How do you get the free Ancestry.com account? Well, that can be a little tricky. Some friends of mine told me they simply sent a message to FamilySearch and got access. It didn’t work quite that way for me. On the FamilySearch website, I clicked the “Get Help”, and asked for access. A few days later, I got a form letter telling me that I couldn’t get access yet. However, about a month later, I did get access. So I recommend you all give it a try. Your results may vary. But I will say that the free account is actually better than the paid account. My sister has a paid account. With the free account, you can link individuals on Ancestry to FamilySearch, but the paid account does not have the button. I tried to figure out how to link it for my sister, but the Ancestry.com help was pretty pathetic. I don’t think there is a way to link them unless you get the free account. (If you know of a way, let us know.)
I’ve just started working with MyHeritage.com. It bills itself as a social networking way to compare family trees across the internet. I uploaded my GEDCOM file, and now I am getting messages that other people have confirmed links to my family tree. One thing I like about MyHeritage has been the ability to find ancestor photos that I did not have. That has been a pretty cool feature. However, I think it is light on documentation. While you may get ideas of who a person’s parents were, or where someone was born, it didn’t appear to me to be well documented. If I find info I do not have, I will add it to Roots Magic, but then I will try to verify the info in Ancestry.com or FamilySearch. There is a lot of poor quality genealogy out there, so I‘m a little leery to trust MyHeritage data just yet. People are known to copy bad information, so I’d be a little careful on trusting all the info there.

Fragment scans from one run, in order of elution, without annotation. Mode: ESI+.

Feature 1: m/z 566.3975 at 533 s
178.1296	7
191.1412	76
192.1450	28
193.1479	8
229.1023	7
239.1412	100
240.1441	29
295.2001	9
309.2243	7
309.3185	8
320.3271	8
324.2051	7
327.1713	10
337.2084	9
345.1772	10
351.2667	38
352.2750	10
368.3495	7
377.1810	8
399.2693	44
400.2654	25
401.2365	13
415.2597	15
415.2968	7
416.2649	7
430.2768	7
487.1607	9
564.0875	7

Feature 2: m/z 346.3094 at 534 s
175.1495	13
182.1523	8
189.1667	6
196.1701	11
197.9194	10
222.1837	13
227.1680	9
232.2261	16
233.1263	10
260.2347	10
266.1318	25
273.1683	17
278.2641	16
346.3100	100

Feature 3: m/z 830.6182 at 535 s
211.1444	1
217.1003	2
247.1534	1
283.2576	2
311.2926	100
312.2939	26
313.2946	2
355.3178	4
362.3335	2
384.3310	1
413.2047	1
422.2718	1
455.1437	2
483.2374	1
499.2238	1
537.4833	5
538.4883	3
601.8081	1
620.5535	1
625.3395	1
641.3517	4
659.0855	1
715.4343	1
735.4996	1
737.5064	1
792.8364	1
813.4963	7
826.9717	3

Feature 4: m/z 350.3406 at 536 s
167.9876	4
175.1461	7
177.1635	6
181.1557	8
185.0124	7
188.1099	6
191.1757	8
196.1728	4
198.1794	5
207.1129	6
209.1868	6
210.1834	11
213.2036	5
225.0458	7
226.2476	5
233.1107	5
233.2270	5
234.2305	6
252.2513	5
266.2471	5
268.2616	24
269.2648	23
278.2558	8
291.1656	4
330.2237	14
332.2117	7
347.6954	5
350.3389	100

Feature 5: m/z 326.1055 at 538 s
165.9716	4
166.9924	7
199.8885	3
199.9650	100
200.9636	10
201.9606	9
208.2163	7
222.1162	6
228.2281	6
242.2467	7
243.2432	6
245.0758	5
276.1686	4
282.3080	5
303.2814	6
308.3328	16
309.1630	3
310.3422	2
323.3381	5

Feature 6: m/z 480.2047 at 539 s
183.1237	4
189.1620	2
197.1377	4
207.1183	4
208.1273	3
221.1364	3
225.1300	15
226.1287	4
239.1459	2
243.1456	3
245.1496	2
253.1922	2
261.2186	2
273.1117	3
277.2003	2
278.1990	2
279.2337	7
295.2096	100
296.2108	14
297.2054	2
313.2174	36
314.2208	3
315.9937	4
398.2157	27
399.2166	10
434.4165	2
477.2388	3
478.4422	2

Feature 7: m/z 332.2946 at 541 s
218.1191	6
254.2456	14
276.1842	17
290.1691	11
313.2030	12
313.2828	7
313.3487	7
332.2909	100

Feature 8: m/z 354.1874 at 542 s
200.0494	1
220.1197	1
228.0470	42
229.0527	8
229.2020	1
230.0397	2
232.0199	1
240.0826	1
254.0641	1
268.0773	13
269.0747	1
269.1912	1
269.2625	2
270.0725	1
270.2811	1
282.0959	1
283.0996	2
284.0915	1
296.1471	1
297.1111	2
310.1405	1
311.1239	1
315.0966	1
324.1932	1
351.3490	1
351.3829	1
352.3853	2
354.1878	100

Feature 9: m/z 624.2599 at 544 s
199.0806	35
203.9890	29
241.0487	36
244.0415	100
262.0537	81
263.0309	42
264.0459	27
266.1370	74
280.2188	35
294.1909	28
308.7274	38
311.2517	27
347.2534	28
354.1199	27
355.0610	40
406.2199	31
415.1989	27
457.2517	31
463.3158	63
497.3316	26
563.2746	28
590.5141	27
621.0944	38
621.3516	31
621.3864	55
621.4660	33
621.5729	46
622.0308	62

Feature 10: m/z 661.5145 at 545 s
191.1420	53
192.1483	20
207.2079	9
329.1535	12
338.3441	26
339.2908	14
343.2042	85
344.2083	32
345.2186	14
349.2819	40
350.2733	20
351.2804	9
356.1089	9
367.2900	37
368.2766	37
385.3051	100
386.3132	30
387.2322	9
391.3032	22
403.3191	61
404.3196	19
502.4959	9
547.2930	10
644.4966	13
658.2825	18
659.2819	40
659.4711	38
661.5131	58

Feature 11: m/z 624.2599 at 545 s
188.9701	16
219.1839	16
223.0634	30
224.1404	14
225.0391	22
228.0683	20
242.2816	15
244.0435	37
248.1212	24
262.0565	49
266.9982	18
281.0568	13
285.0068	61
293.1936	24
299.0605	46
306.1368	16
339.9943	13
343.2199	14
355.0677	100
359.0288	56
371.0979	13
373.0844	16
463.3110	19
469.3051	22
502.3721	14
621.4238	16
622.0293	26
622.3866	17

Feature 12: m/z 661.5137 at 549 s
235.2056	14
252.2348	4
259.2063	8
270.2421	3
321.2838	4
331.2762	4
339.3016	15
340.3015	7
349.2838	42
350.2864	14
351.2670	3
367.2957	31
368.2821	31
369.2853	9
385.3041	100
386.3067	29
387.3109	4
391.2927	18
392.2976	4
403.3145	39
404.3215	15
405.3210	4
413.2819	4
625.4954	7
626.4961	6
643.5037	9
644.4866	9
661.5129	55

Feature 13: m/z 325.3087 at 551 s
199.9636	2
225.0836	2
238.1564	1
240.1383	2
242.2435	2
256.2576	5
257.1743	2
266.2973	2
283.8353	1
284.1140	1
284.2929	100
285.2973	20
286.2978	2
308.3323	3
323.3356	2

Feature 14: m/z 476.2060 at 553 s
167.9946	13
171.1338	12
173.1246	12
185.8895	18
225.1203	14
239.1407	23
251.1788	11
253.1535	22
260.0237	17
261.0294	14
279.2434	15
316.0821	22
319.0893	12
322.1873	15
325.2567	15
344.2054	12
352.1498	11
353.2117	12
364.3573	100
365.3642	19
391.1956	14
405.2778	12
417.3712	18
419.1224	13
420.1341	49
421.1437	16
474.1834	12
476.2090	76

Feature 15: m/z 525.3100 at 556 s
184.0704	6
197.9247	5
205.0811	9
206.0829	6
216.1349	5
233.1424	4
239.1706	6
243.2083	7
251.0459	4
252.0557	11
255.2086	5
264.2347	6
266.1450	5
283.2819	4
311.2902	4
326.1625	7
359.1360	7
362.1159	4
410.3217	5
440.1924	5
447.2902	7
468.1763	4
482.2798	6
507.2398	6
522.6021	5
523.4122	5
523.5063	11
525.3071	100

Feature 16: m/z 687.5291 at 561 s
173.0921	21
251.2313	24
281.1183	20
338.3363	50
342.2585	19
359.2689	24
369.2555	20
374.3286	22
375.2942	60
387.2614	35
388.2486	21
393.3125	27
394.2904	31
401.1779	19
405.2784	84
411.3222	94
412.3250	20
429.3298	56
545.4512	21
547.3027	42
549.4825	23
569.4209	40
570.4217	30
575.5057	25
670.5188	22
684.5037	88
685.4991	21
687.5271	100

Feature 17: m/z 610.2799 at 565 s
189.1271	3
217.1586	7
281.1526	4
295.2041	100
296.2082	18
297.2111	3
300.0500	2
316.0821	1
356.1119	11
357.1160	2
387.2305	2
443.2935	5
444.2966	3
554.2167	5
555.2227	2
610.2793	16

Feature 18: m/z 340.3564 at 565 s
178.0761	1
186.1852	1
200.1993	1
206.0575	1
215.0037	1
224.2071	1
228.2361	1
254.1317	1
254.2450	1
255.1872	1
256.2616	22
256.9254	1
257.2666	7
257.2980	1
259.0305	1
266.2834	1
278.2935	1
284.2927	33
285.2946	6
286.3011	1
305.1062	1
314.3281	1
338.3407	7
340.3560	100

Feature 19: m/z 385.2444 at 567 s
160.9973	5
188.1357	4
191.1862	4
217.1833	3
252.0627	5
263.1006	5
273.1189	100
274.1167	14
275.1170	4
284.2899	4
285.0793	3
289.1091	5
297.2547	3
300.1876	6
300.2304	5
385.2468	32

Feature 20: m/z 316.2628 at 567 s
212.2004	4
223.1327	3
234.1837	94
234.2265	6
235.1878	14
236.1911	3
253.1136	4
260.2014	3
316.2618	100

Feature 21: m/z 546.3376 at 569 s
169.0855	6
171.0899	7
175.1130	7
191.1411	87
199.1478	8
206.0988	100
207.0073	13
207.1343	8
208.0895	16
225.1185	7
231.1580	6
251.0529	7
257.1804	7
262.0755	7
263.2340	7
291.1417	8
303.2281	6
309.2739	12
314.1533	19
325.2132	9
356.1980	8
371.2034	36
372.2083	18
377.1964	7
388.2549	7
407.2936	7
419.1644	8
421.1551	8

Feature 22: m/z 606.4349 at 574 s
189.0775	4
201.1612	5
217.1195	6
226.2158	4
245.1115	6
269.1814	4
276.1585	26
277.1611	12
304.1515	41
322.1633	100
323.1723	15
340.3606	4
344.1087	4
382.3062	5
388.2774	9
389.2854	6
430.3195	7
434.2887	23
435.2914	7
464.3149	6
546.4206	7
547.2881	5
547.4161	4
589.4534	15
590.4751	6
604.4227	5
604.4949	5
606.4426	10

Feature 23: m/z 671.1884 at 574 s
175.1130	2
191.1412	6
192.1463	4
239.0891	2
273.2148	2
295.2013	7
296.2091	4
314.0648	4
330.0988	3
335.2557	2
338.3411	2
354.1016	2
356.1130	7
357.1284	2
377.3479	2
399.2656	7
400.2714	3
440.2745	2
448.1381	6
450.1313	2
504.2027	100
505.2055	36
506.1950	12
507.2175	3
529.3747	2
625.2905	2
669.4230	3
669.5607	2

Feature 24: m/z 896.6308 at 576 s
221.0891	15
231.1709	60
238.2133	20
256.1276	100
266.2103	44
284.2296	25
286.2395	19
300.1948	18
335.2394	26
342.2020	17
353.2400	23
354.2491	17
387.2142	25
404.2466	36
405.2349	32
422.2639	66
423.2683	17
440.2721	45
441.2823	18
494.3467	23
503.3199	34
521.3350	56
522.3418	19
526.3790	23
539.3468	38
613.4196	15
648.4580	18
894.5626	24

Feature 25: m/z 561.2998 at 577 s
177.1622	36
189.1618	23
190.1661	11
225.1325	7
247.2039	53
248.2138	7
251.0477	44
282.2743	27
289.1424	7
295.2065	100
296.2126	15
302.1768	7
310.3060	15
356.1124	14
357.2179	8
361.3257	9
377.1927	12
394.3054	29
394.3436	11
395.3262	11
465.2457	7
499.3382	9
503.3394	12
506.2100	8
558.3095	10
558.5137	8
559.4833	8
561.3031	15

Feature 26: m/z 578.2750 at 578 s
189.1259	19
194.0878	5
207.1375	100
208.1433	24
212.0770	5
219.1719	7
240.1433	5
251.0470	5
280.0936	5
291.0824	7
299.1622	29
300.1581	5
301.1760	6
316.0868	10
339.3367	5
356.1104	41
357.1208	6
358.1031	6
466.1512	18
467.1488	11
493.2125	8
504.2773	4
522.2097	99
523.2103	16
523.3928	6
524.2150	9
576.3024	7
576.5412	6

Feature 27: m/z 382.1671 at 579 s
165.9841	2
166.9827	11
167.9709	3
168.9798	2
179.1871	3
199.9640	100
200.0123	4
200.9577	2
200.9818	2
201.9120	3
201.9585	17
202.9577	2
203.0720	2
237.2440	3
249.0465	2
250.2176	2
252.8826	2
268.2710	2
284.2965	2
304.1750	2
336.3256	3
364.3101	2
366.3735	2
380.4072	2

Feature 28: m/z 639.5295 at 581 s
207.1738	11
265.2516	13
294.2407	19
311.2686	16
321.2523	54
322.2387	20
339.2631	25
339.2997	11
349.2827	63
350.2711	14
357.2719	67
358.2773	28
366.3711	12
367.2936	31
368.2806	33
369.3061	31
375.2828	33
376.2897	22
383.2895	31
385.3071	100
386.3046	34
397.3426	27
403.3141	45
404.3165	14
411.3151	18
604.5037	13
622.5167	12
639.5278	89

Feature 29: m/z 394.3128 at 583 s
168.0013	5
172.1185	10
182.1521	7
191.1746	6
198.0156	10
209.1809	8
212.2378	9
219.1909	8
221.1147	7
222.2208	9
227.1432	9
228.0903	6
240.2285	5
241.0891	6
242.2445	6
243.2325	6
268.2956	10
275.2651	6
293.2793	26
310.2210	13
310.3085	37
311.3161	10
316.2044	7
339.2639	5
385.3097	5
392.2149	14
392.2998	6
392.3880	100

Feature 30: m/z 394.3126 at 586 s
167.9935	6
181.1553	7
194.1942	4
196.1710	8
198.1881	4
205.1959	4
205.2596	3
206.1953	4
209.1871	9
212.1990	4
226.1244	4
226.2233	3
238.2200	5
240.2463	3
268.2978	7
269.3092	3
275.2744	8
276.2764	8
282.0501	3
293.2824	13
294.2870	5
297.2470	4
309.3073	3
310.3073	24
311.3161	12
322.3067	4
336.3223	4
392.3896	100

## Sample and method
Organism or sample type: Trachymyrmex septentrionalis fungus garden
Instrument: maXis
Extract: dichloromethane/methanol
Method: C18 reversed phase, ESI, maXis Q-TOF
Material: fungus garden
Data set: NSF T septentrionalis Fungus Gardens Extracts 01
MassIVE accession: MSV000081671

Find My Past / Puzilla
I haven’t tried Find My Past website yet, so I don’t know much about it. There are some other cool websites. The church has a website at http://www.puzilla.org. A lot of people think that you should always push backwards and do 9 or 10 or more generations back. This can be very hard to do, unless you get lucky and find yourself in a kingly line. The idea behind Puzilla is to take an ancestor and move forward to find information. For example, pick the descendants of your great grandfather’s brother or sister and move forward in time. A lot of the time, these people’s work has not been done, and census records, social security death records, etc are easy to find. So if you’re stuck on a line, try to work forwards instead of backwards, and you may find a lot more luck. I’ve played with this website, but I didn’t find it very easy to use. Perhaps some of you can give us all some pointers on how to use this better.
Related to Famous People?
There is also a website from BYU in which you can see if you’re related to famous people, pioneers, or other categories. I discovered that I am 14th cousins with Mitt Romney. (That means you have to go back 14 generations to find a common ancestor), as well as 6th cousins with Steve Young. On the bad side, I’m 13th cousins 5 times removed from Governor Boggs (of Missouri infamy.) These two can be fun websites.
Let’s finish with a poll and a question. Do you have any comments/helps/suggestions for genealogy?